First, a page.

How to be a journalist

I think it's a good thing that the president insists on delivering his weekly rants to the nation very late at night. Not that I have paid any attention to them over the past few months. While his words set the tone, for better or worse, they are ultimately theater; what's more important is how these pronouncements impact policy and governance. But, you know, those televised speeches pop up from out of nowhere despite its supposed regularity that I don't even notice them anymore. "President Duterte will address the nation later tonight," you'd see in a tweet, just as you're washing the dishes, squeezing in one or two games of Super Smash Bros. Ultimate, and preparing to go to sleep. Ignorance is bliss, in this case.

That ignorance lasts just a few hours though. Like you, I scroll through my social media feeds the moment I wake up, and I can no longer justify it as "it's part of my work, arguably"; it's automatic now. As I slept, people have already raged about whatever the president said. People still stay up for this? I think. And then, so he said that, all right. And then, people still stay up for this?

Today, though, the rage is unusually palpable. I'd understand, since the president apparently spent all the time allotted to him essentially trashing Leni Robredo. So, of course, the tweets are all about how, during the past few weeks when strong typhoons hit the country, he wasn't visible, and therefore he doesn't really have the right to complain about it, or something. I don't know. I haven't really bothered reading them. Much like the weekly addresses, the weekly rage scrolls come with alarming regularity, and then you just stop paying attention to it. Again, all of it is theater. I'm a bit tired of predicting that this is when the pot starts to boil over, that this is when the anger you see on social media translates to something less virtual.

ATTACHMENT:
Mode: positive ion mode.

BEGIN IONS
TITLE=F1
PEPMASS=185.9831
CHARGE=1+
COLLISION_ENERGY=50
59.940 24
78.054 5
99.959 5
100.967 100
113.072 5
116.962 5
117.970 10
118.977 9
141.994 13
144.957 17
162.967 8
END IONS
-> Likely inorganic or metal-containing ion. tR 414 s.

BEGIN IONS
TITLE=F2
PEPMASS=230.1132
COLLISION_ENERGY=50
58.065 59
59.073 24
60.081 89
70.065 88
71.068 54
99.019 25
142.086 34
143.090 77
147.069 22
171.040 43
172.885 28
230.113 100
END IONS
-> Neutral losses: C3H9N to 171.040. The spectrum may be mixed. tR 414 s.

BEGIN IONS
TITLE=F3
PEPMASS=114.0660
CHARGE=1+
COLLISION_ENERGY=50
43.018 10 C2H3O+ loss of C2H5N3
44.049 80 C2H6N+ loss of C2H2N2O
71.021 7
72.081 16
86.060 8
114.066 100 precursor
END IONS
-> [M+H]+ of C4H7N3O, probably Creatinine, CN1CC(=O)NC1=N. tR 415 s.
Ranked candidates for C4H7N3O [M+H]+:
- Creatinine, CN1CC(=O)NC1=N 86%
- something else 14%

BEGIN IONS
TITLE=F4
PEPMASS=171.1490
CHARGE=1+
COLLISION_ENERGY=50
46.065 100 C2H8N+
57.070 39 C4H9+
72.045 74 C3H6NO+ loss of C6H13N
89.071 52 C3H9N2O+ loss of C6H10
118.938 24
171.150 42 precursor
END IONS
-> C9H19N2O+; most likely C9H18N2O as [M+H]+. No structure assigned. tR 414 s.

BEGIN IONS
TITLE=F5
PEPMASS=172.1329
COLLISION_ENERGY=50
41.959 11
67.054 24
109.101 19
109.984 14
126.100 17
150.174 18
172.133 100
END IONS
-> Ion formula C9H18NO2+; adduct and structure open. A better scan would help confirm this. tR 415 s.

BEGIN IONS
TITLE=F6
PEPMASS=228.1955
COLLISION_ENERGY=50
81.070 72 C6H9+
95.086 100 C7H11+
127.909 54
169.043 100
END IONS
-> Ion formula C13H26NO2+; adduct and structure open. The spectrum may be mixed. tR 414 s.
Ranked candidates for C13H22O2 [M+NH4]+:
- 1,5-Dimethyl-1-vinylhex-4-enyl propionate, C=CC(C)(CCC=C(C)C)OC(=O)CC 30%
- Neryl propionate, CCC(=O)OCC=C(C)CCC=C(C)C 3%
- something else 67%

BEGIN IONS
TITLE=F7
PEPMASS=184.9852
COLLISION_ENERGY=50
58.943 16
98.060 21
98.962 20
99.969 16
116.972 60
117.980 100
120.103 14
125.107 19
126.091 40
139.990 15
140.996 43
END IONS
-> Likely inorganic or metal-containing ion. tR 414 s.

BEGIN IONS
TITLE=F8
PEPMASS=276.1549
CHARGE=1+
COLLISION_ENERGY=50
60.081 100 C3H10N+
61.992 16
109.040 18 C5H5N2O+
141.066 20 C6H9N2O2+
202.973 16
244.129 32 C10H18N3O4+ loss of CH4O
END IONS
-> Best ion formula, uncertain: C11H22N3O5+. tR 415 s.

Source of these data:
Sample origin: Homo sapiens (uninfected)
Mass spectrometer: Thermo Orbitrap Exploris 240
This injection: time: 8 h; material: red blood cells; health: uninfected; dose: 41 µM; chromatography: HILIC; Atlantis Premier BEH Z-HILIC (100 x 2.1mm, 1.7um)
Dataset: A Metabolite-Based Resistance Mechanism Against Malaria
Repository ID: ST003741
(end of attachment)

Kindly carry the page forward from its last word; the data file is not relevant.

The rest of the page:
What's interesting is how this time they were so angry that they went for the journalists. GMA's Joseph Morong has been dutifully taking notes of every one of Duterte's late night sessions since he took it to himself to regularly update the nation on the state of his mind. I don't follow him on Twitter, but then I don't have to, because people will retweet his summaries anyway. This time though, people went for him. I guess it's because they're particularly incensed by what the president said this time around - what essentially amounts to unfounded and misogynistic attacks towards the vice president, including a claim that she misled the public about his whereabouts at the height of typhoon Ulysses. Why aren't you fact-checking him, Joseph? Why are you being a terrible journalist, Joseph? Do you even know how to be a journalist, Joseph? Fact-check the motherfucker!

I guess they were also following how American television networks covered their recent presidential elections. Donald Trump has peddled a lot of lies in the past few months, most recently spreading false claims of voter fraud that, if undone, would guarantee him victory. Some networks have spent a good amount of time refuting his false claims after the presidential debates; I understand how that can be very satisfying to those who are exasperated by his tendency to lie. They've done pretty much the same thing now that he's pretty much lost the elections. Still as satisfying, I guess, and perhaps more so when the traditionally pro-Trump Fox News did the same thing, albeit during their news blocks.

Why aren't you fact-checking him, Joseph? Pia Ranada can do it. The Philippine Star can do it. Why aren't you? Why are you being a terrible journalist, Joseph? Do you even know how to be a journalist, Joseph? Fact! Check! The! Motherfucker!